Royal Caribbean International could call itself the "DreamSports" cruise line.
This is the line, after all, that introduced rock-climbing walls, ice-skating rinks and inline-skating tracks to high-seas vacationers several years ago.
ONE PEOPLE, MANY JOURNEYS
Lonely Planet / $40 hardcover
Every year Lonely Planet trots out its annual photo book and gives National Geographic a run for its money. This installment, One People, Many Journeys, carries a sense of spontaneity because its images are of people, most of whom are caught in the act of everyday life. It's hard to say anything new about Lonely Planet's photo books, so I'll simply repeat myself: It's hard to leave this book alone for long.
TONI STROUD SALAMA
New port to open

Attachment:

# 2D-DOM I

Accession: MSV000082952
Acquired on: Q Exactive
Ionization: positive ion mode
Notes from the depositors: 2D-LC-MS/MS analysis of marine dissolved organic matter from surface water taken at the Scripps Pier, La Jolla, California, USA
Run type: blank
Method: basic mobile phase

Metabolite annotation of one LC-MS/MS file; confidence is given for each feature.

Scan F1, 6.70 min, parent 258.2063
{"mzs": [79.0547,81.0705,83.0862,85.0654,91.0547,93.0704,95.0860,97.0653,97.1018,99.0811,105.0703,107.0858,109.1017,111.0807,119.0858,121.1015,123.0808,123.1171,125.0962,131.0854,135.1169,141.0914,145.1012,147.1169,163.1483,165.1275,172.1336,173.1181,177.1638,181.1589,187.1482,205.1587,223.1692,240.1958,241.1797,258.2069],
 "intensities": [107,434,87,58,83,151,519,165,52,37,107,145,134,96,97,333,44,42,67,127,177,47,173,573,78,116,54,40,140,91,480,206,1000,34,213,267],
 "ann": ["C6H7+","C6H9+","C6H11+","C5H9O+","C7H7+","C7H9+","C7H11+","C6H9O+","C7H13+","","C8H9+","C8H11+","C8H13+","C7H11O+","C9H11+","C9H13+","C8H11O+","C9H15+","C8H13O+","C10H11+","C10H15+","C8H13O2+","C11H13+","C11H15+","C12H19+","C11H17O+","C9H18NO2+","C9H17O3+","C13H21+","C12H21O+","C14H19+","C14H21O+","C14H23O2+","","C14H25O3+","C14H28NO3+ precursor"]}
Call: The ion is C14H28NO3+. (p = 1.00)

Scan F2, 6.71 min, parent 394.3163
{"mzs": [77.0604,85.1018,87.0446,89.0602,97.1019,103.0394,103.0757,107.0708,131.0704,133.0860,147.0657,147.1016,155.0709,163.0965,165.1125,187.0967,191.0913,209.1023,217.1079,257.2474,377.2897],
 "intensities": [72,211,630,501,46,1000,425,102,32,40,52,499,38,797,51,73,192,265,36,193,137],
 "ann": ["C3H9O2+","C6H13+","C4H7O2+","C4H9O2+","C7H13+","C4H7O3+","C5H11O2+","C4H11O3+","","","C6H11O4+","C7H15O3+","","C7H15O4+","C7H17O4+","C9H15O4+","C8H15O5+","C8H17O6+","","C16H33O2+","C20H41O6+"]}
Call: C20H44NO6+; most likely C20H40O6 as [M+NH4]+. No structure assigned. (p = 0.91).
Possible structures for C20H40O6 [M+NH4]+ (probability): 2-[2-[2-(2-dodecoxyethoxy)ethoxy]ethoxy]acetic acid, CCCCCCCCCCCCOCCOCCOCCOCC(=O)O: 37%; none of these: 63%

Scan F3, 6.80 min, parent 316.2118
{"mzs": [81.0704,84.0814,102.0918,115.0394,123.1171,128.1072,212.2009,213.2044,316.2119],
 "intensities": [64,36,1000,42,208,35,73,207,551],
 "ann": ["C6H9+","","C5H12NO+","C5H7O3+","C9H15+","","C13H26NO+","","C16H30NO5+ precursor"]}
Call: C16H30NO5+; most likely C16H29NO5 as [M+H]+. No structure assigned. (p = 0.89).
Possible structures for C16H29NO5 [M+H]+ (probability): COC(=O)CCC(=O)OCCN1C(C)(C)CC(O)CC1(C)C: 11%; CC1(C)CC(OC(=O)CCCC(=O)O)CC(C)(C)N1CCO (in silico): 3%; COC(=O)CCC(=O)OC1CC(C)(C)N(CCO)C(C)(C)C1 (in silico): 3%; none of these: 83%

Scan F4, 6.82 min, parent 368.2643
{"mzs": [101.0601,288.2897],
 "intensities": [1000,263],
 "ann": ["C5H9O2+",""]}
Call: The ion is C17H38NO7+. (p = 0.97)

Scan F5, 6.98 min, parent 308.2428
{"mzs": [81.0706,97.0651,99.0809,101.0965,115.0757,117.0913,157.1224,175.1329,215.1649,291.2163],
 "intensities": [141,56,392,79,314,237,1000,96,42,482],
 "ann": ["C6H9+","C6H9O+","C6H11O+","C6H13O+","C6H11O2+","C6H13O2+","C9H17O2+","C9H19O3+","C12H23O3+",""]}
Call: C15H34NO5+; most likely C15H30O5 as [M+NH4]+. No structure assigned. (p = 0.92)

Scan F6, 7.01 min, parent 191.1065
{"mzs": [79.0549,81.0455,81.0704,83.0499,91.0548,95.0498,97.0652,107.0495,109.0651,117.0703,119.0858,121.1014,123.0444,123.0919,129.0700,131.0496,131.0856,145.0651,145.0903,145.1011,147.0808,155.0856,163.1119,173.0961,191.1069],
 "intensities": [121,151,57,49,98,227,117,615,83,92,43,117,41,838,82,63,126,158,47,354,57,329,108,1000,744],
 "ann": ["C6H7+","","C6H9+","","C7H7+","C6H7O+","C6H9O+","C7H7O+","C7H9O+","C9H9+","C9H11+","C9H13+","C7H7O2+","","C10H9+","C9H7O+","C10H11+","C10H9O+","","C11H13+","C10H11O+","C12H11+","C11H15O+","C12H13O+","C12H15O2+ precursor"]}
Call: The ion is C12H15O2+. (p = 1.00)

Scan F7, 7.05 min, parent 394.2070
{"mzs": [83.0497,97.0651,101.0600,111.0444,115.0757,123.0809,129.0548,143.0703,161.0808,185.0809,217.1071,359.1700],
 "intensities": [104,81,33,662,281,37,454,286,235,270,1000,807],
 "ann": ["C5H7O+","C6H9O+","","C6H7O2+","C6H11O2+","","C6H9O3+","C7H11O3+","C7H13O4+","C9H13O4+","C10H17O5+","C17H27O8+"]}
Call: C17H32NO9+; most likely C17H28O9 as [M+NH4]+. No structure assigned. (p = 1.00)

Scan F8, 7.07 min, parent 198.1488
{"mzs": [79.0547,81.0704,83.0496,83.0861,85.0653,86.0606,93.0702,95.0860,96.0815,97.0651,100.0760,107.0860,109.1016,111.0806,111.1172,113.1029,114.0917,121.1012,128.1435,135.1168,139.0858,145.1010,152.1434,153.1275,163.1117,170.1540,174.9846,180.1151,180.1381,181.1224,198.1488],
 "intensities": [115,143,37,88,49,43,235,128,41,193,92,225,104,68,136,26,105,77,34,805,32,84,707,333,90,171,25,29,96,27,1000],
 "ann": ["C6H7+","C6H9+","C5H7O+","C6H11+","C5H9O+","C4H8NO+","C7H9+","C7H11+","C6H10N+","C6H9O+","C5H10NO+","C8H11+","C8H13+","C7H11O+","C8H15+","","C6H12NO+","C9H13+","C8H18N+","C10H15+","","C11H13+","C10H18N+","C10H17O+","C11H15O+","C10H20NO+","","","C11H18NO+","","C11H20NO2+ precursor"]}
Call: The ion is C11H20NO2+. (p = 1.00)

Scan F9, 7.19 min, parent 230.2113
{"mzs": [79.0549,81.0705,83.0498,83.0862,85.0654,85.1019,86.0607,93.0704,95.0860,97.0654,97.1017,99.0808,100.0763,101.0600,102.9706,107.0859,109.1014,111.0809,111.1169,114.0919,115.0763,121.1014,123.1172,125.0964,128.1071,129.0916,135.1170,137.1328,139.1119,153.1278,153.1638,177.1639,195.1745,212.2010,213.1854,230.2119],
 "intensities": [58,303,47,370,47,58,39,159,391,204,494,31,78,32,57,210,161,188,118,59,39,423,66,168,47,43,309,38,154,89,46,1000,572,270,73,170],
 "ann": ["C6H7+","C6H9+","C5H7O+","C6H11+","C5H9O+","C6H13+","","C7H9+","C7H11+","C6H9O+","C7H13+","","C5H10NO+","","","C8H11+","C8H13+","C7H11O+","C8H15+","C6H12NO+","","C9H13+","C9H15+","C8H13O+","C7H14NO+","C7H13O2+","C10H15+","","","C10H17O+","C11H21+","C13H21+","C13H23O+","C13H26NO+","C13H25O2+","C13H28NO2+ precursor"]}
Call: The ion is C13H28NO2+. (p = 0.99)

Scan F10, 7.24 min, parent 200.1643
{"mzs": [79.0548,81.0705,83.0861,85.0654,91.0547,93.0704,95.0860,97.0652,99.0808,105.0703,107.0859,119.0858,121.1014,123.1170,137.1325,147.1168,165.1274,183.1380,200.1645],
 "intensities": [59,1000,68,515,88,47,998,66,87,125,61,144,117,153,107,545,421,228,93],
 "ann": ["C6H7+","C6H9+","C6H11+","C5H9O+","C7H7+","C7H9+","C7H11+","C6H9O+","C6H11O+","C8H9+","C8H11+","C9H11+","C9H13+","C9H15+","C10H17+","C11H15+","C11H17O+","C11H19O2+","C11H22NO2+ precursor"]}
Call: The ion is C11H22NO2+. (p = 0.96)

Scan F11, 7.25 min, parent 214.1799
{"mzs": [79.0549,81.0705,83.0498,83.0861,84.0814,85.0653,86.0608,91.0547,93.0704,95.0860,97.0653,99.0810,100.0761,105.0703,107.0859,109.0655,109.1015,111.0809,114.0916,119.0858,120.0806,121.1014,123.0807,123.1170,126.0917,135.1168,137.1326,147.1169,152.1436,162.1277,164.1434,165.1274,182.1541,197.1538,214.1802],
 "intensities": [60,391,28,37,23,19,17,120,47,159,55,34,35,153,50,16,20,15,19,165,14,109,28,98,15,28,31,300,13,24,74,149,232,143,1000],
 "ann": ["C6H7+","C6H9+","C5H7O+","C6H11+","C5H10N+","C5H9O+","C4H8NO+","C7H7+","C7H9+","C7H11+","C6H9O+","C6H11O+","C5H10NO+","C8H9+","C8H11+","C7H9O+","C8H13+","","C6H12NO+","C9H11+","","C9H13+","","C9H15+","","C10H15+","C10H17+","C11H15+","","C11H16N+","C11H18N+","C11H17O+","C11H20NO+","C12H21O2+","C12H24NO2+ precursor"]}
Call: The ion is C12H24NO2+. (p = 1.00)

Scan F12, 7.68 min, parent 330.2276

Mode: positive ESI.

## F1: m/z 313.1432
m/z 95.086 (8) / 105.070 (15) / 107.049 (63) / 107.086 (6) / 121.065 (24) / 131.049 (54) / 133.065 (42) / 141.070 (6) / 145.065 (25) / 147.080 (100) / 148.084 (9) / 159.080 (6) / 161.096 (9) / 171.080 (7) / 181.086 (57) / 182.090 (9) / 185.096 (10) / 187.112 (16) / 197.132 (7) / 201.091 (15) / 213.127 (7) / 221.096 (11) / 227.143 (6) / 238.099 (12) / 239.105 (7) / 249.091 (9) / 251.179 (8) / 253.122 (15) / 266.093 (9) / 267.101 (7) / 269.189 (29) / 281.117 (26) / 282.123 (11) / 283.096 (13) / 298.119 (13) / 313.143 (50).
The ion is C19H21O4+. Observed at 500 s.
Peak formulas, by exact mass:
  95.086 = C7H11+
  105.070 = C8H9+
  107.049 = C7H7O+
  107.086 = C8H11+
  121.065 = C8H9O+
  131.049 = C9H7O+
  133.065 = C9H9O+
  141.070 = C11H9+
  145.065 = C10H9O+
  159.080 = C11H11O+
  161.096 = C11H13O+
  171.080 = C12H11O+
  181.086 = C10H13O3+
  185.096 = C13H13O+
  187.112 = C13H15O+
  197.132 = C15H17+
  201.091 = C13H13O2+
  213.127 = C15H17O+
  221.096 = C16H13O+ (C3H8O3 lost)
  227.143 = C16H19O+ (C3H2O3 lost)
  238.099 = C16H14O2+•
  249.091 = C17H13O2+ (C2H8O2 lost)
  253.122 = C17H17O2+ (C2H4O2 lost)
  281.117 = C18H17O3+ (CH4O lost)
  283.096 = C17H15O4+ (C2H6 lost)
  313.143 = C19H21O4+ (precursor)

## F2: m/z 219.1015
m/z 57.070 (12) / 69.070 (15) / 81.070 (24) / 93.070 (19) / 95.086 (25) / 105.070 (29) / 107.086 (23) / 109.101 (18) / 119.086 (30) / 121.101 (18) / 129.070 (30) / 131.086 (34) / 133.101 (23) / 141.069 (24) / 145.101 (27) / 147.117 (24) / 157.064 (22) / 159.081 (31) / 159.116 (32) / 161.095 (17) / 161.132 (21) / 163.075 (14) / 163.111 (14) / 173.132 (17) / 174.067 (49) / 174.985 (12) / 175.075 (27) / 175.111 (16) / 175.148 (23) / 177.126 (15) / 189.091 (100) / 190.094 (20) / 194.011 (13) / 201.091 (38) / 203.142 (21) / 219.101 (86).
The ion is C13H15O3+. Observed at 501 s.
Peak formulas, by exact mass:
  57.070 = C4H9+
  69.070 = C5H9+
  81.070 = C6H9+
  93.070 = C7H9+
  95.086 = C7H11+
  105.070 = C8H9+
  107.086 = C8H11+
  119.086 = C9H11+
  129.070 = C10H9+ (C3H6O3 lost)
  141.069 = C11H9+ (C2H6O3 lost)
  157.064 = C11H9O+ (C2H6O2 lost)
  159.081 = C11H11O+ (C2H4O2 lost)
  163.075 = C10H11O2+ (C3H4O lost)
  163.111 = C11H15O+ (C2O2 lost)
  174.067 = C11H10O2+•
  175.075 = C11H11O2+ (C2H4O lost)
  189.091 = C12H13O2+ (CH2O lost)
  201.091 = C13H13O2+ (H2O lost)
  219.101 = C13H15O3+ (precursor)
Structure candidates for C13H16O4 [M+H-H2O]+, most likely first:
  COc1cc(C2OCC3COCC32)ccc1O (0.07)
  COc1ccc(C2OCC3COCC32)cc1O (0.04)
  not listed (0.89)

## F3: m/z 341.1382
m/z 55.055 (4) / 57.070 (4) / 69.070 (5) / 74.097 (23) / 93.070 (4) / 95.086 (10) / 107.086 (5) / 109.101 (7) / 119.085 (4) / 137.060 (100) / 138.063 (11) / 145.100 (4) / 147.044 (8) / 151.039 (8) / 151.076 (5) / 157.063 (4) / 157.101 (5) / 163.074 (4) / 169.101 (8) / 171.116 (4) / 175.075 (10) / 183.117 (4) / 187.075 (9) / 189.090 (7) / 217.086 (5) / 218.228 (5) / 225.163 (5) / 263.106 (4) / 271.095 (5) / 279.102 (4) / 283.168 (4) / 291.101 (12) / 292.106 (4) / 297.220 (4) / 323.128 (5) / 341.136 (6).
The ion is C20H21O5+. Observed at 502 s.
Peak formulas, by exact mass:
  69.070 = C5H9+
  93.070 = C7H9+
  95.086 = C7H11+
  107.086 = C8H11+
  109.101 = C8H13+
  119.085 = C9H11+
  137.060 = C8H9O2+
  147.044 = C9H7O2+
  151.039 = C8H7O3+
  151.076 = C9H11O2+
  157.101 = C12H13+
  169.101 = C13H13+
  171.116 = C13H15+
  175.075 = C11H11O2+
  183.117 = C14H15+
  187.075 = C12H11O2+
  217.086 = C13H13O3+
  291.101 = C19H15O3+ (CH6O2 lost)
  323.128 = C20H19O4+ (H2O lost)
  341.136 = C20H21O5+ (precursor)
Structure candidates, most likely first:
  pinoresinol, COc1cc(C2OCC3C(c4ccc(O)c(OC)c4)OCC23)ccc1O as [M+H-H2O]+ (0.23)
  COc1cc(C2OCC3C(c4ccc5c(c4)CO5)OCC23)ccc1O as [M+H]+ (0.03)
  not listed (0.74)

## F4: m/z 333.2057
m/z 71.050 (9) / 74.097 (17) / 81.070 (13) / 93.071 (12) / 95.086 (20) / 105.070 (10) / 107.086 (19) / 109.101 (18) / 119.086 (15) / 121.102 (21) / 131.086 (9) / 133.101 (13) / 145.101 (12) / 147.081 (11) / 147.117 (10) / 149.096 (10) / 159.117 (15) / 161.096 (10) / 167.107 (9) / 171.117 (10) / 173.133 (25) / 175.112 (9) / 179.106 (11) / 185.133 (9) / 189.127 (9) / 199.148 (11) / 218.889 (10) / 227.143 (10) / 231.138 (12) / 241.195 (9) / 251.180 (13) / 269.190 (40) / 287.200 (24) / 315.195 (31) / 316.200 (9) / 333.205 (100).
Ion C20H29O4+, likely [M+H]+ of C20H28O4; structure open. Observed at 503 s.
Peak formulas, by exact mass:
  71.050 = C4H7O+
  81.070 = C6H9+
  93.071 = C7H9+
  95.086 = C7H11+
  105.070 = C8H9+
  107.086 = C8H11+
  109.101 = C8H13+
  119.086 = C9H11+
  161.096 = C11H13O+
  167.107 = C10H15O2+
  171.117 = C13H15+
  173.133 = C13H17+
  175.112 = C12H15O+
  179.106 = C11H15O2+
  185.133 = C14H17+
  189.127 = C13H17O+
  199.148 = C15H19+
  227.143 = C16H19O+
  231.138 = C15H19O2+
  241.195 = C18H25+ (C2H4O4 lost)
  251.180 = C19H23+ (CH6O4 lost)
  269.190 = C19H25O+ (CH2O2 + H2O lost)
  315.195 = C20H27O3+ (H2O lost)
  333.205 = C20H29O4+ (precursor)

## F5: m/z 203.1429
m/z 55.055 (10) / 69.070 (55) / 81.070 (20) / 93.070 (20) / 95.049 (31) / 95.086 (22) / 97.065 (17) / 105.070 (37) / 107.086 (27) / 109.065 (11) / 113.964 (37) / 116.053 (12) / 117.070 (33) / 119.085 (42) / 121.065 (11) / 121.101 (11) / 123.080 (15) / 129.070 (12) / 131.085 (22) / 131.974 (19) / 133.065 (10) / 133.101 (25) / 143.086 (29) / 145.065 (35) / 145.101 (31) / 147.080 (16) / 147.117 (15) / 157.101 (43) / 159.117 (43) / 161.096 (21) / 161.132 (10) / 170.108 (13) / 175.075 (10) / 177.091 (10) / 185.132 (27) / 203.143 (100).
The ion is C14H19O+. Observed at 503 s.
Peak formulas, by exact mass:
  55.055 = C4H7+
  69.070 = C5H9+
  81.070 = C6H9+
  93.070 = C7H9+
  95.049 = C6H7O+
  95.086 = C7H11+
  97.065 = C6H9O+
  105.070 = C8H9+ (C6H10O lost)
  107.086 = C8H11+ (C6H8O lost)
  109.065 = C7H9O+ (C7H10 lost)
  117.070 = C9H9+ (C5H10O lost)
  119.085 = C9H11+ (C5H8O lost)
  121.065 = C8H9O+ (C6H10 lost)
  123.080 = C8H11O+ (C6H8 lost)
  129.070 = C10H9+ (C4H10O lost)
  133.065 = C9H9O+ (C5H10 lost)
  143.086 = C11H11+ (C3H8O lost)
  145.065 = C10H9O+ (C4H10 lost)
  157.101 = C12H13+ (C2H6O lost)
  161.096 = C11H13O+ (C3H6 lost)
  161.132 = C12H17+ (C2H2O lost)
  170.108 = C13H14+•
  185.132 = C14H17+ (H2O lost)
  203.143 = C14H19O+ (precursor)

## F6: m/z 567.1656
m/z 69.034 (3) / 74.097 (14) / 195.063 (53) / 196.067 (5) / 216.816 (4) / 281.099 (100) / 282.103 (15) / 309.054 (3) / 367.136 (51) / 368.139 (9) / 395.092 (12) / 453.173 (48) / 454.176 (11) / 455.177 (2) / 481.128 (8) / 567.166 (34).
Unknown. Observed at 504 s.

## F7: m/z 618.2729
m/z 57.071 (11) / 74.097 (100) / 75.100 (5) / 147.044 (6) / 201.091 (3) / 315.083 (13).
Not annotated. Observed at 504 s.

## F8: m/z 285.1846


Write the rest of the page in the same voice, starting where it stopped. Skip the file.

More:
Carnival Corp., the world's largest cruise conglomerate, is opening a terminal in the Turks and Caicos Islands in the West Indies. The first ship will call this weekend, and by summer, six cruise lines will have visited.
The terminal is on the southern end of seven-mile-long Grand Turk, a sleepy island with coral reefs and clear waters that draw divers and snorkelers.
Besides berths for two vessels, the $45 million project includes a 14,000-square-foot swimming pool, dozens of shops and a restaurant with several hundred seats.